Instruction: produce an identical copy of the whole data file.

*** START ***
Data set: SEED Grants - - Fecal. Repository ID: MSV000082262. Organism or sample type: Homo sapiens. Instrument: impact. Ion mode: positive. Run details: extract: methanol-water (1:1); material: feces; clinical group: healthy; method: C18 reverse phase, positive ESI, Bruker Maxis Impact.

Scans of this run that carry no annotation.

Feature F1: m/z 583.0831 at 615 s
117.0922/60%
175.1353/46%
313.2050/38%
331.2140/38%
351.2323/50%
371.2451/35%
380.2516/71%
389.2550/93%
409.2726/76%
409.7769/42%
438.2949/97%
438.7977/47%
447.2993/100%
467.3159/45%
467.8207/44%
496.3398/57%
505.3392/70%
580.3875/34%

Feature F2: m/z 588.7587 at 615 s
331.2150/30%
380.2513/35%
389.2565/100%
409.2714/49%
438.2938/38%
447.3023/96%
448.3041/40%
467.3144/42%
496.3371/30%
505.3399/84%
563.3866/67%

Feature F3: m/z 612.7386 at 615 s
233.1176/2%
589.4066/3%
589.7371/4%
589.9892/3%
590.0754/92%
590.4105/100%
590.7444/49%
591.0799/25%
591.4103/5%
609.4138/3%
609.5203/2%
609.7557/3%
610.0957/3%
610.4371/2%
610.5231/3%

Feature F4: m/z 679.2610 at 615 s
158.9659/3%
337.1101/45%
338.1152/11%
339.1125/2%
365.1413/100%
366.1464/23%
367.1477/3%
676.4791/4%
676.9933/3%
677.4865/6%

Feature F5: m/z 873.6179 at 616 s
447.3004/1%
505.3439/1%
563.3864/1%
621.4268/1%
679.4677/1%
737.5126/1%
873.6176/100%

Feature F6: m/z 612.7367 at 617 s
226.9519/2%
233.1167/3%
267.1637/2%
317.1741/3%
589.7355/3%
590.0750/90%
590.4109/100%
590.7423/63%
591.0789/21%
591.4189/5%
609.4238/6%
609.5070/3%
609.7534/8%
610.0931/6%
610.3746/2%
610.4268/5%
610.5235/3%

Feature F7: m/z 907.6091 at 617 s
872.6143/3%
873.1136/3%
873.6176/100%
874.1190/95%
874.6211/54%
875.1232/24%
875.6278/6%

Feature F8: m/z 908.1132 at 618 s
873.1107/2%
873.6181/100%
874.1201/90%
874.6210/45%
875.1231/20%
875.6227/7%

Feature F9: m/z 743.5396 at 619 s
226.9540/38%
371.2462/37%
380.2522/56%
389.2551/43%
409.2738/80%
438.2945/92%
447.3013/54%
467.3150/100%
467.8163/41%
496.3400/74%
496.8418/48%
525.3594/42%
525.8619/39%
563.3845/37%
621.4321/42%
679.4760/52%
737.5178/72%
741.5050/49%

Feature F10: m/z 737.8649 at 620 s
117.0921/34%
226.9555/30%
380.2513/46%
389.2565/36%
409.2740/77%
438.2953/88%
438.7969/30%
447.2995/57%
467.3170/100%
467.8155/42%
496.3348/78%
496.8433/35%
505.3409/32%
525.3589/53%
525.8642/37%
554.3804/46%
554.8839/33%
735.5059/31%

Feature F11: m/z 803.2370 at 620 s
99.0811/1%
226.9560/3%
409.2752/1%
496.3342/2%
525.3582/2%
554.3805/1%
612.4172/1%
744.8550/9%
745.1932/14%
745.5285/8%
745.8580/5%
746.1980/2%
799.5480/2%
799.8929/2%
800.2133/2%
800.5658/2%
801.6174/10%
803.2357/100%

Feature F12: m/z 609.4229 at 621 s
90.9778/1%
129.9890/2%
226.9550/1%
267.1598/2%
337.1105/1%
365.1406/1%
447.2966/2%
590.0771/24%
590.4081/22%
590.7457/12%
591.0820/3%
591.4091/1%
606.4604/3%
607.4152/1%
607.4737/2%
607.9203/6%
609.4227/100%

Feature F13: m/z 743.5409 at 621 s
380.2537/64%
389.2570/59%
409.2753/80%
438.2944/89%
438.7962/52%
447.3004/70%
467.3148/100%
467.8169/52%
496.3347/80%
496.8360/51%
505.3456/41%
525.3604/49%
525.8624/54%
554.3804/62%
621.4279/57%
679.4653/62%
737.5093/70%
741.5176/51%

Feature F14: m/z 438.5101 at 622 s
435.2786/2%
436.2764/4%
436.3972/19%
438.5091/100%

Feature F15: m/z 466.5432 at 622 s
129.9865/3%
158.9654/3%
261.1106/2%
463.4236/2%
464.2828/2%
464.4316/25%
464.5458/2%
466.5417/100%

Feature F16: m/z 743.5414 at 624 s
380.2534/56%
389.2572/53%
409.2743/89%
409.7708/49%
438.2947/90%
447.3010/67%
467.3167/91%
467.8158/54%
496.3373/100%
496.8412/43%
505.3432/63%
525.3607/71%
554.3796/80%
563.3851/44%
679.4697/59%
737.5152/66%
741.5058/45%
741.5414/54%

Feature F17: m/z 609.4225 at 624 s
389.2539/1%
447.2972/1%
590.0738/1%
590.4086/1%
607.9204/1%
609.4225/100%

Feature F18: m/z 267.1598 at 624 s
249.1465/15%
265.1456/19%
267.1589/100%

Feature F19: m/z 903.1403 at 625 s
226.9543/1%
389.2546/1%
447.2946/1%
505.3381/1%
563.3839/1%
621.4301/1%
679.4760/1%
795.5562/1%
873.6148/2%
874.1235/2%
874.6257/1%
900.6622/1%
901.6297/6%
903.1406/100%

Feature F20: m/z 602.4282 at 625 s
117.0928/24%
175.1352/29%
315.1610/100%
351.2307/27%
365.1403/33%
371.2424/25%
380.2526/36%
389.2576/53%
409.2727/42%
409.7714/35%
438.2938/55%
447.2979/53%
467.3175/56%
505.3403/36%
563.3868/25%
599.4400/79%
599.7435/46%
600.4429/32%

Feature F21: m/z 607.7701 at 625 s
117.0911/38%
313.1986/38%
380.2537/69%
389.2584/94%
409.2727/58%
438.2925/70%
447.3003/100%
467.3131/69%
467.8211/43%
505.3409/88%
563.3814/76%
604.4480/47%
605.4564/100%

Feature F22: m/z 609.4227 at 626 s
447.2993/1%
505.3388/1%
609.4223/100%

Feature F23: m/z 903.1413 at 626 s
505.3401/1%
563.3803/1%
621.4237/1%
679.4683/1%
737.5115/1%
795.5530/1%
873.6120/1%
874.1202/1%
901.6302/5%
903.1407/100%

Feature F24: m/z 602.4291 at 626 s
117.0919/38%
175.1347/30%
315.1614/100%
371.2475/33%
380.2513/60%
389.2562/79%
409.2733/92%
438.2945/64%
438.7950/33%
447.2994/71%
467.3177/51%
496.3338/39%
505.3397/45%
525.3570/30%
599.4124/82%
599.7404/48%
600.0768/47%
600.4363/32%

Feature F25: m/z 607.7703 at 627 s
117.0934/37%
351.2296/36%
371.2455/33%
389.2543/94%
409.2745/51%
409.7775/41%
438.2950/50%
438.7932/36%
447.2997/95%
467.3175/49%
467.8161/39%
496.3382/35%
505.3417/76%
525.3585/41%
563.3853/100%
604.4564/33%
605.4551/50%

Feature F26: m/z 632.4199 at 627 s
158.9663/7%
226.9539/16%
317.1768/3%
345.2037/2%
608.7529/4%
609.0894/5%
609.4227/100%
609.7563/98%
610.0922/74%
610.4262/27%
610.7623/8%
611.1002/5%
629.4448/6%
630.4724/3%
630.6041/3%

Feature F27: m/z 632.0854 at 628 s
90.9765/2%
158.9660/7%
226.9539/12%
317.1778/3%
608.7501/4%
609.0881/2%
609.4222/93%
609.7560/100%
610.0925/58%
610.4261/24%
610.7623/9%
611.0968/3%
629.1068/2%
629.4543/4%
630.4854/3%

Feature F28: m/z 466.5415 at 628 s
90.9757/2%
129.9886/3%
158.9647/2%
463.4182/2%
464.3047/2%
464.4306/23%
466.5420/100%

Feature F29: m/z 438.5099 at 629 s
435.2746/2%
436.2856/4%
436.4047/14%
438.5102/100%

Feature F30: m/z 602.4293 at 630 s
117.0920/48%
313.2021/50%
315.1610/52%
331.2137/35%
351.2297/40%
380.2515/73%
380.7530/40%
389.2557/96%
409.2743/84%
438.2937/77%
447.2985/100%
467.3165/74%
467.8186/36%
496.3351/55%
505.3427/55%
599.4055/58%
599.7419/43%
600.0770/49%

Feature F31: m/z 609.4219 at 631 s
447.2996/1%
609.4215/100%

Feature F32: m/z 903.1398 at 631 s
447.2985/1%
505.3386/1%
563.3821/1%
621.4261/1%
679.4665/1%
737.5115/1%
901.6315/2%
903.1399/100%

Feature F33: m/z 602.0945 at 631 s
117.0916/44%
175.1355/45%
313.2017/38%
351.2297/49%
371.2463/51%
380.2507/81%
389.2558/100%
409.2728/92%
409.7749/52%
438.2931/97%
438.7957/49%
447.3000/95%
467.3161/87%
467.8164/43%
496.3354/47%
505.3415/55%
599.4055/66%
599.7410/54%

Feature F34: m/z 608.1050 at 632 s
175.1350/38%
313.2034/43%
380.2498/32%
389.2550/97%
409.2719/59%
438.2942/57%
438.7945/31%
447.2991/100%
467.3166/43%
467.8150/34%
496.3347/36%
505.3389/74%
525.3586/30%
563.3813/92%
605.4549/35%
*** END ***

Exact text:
Data set: SEED Grants - - Fecal. Repository ID: MSV000082262. Organism or sample type: Homo sapiens. Instrument: impact. Ion mode: positive. Run details: extract: methanol-water (1:1); material: feces; clinical group: healthy; method: C18 reverse phase, positive ESI, Bruker Maxis Impact.

Scans of this run that carry no annotation.

Feature F1: m/z 583.0831 at 615 s
117.0922/60%
175.1353/46%
313.2050/38%
331.2140/38%
351.2323/50%
371.2451/35%
380.2516/71%
389.2550/93%
409.2726/76%
409.7769/42%
438.2949/97%
438.7977/47%
447.2993/100%
467.3159/45%
467.8207/44%
496.3398/57%
505.3392/70%
580.3875/34%

Feature F2: m/z 588.7587 at 615 s
331.2150/30%
380.2513/35%
389.2565/100%
409.2714/49%
438.2938/38%
447.3023/96%
448.3041/40%
467.3144/42%
496.3371/30%
505.3399/84%
563.3866/67%

Feature F3: m/z 612.7386 at 615 s
233.1176/2%
589.4066/3%
589.7371/4%
589.9892/3%
590.0754/92%
590.4105/100%
590.7444/49%
591.0799/25%
591.4103/5%
609.4138/3%
609.5203/2%
609.7557/3%
610.0957/3%
610.4371/2%
610.5231/3%

Feature F4: m/z 679.2610 at 615 s
158.9659/3%
337.1101/45%
338.1152/11%
339.1125/2%
365.1413/100%
366.1464/23%
367.1477/3%
676.4791/4%
676.9933/3%
677.4865/6%

Feature F5: m/z 873.6179 at 616 s
447.3004/1%
505.3439/1%
563.3864/1%
621.4268/1%
679.4677/1%
737.5126/1%
873.6176/100%

Feature F6: m/z 612.7367 at 617 s
226.9519/2%
233.1167/3%
267.1637/2%
317.1741/3%
589.7355/3%
590.0750/90%
590.4109/100%
590.7423/63%
591.0789/21%
591.4189/5%
609.4238/6%
609.5070/3%
609.7534/8%
610.0931/6%
610.3746/2%
610.4268/5%
610.5235/3%

Feature F7: m/z 907.6091 at 617 s
872.6143/3%
873.1136/3%
873.6176/100%
874.1190/95%
874.6211/54%
875.1232/24%
875.6278/6%

Feature F8: m/z 908.1132 at 618 s
873.1107/2%
873.6181/100%
874.1201/90%
874.6210/45%
875.1231/20%
875.6227/7%

Feature F9: m/z 743.5396 at 619 s
226.9540/38%
371.2462/37%
380.2522/56%
389.2551/43%
409.2738/80%
438.2945/92%
447.3013/54%
467.3150/100%
467.8163/41%
496.3400/74%
496.8418/48%
525.3594/42%
525.8619/39%
563.3845/37%
621.4321/42%
679.4760/52%
737.5178/72%
741.5050/49%

Feature F10: m/z 737.8649 at 620 s
117.0921/34%
226.9555/30%
380.2513/46%
389.2565/36%
409.2740/77%
438.2953/88%
438.7969/30%
447.2995/57%
467.3170/100%
467.8155/42%
496.3348/78%
496.8433/35%
505.3409/32%
525.3589/53%
525.8642/37%
554.3804/46%
554.8839/33%
735.5059/31%

Feature F11: m/z 803.2370 at 620 s
99.0811/1%
226.9560/3%
409.2752/1%
496.3342/2%
525.3582/2%
554.3805/1%
612.4172/1%
744.8550/9%
745.1932/14%
745.5285/8%
745.8580/5%
746.1980/2%
799.5480/2%
799.8929/2%
800.2133/2%
800.5658/2%
801.6174/10%
803.2357/100%

Feature F12: m/z 609.4229 at 621 s
90.9778/1%
129.9890/2%
226.9550/1%
267.1598/2%
337.1105/1%
365.1406/1%
447.2966/2%
590.0771/24%
590.4081/22%
590.7457/12%
591.0820/3%
591.4091/1%
606.4604/3%
607.4152/1%
607.4737/2%
607.9203/6%
609.4227/100%

Feature F13: m/z 743.5409 at 621 s
380.2537/64%
389.2570/59%
409.2753/80%
438.2944/89%
438.7962/52%
447.3004/70%
467.3148/100%
467.8169/52%
496.3347/80%
496.8360/51%
505.3456/41%
525.3604/49%
525.8624/54%
554.3804/62%
621.4279/57%
679.4653/62%
737.5093/70%
741.5176/51%

Feature F14: m/z 438.5101 at 622 s
435.2786/2%
436.2764/4%
436.3972/19%
438.5091/100%

Feature F15: m/z 466.5432 at 622 s
129.9865/3%
158.9654/3%
261.1106/2%
463.4236/2%
464.2828/2%
464.4316/25%
464.5458/2%
466.5417/100%

Feature F16: m/z 743.5414 at 624 s
380.2534/56%
389.2572/53%
409.2743/89%
409.7708/49%
438.2947/90%
447.3010/67%
467.3167/91%
467.8158/54%
496.3373/100%
496.8412/43%
505.3432/63%
525.3607/71%
554.3796/80%
563.3851/44%
679.4697/59%
737.5152/66%
741.5058/45%
741.5414/54%

Feature F17: m/z 609.4225 at 624 s
389.2539/1%
447.2972/1%
590.0738/1%
590.4086/1%
607.9204/1%
609.4225/100%

Feature F18: m/z 267.1598 at 624 s
249.1465/15%
265.1456/19%
267.1589/100%

Feature F19: m/z 903.1403 at 625 s
226.9543/1%
389.2546/1%
447.2946/1%
505.3381/1%
563.3839/1%
621.4301/1%
679.4760/1%
795.5562/1%
873.6148/2%
874.1235/2%
874.6257/1%
900.6622/1%
901.6297/6%
903.1406/100%

Feature F20: m/z 602.4282 at 625 s
117.0928/24%
175.1352/29%
315.1610/100%
351.2307/27%
365.1403/33%
371.2424/25%
380.2526/36%
389.2576/53%
409.2727/42%
409.7714/35%
438.2938/55%
447.2979/53%
467.3175/56%
505.3403/36%
563.3868/25%
599.4400/79%
599.7435/46%
600.4429/32%

Feature F21: m/z 607.7701 at 625 s
117.0911/38%
313.1986/38%
380.2537/69%
389.2584/94%
409.2727/58%
438.2925/70%
447.3003/100%
467.3131/69%
467.8211/43%
505.3409/88%
563.3814/76%
604.4480/47%
605.4564/100%

Feature F22: m/z 609.4227 at 626 s
447.2993/1%
505.3388/1%
609.4223/100%

Feature F23: m/z 903.1413 at 626 s
505.3401/1%
563.3803/1%
621.4237/1%
679.4683/1%
737.5115/1%
795.5530/1%
873.6120/1%
874.1202/1%
901.6302/5%
903.1407/100%

Feature F24: m/z 602.4291 at 626 s
117.0919/38%
175.1347/30%
315.1614/100%
371.2475/33%
380.2513/60%
389.2562/79%
409.2733/92%
438.2945/64%
438.7950/33%
447.2994/71%
467.3177/51%
496.3338/39%
505.3397/45%
525.3570/30%
599.4124/82%
599.7404/48%
600.0768/47%
600.4363/32%

Feature F25: m/z 607.7703 at 627 s
117.0934/37%
351.2296/36%
371.2455/33%
389.2543/94%
409.2745/51%
409.7775/41%
438.2950/50%
438.7932/36%
447.2997/95%
467.3175/49%
467.8161/39%
496.3382/35%
505.3417/76%
525.3585/41%
563.3853/100%
604.4564/33%
605.4551/50%

Feature F26: m/z 632.4199 at 627 s
158.9663/7%
226.9539/16%
317.1768/3%
345.2037/2%
608.7529/4%
609.0894/5%
609.4227/100%
609.7563/98%
610.0922/74%
610.4262/27%
610.7623/8%
611.1002/5%
629.4448/6%
630.4724/3%
630.6041/3%

Feature F27: m/z 632.0854 at 628 s
90.9765/2%
158.9660/7%
226.9539/12%
317.1778/3%
608.7501/4%
609.0881/2%
609.4222/93%
609.7560/100%
610.0925/58%
610.4261/24%
610.7623/9%
611.0968/3%
629.1068/2%
629.4543/4%
630.4854/3%

Feature F28: m/z 466.5415 at 628 s
90.9757/2%
129.9886/3%
158.9647/2%
463.4182/2%
464.3047/2%
464.4306/23%
466.5420/100%

Feature F29: m/z 438.5099 at 629 s
435.2746/2%
436.2856/4%
436.4047/14%
438.5102/100%

Feature F30: m/z 602.4293 at 630 s
117.0920/48%
313.2021/50%
315.1610/52%
331.2137/35%
351.2297/40%
380.2515/73%
380.7530/40%
389.2557/96%
409.2743/84%
438.2937/77%
447.2985/100%
467.3165/74%
467.8186/36%
496.3351/55%
505.3427/55%
599.4055/58%
599.7419/43%
600.0770/49%

Feature F31: m/z 609.4219 at 631 s
447.2996/1%
609.4215/100%

Feature F32: m/z 903.1398 at 631 s
447.2985/1%
505.3386/1%
563.3821/1%
621.4261/1%
679.4665/1%
737.5115/1%
901.6315/2%
903.1399/100%

Feature F33: m/z 602.0945 at 631 s
117.0916/44%
175.1355/45%
313.2017/38%
351.2297/49%
371.2463/51%
380.2507/81%
389.2558/100%
409.2728/92%
409.7749/52%
438.2931/97%
438.7957/49%
447.3000/95%
467.3161/87%
467.8164/43%
496.3354/47%
505.3415/55%
599.4055/66%
599.7410/54%

Feature F34: m/z 608.1050 at 632 s
175.1350/38%
313.2034/43%
380.2498/32%
389.2550/97%
409.2719/59%
438.2942/57%
438.7945/31%
447.2991/100%
467.3166/43%
467.8150/34%
496.3347/36%
505.3389/74%
525.3586/30%
563.3813/92%
605.4549/35%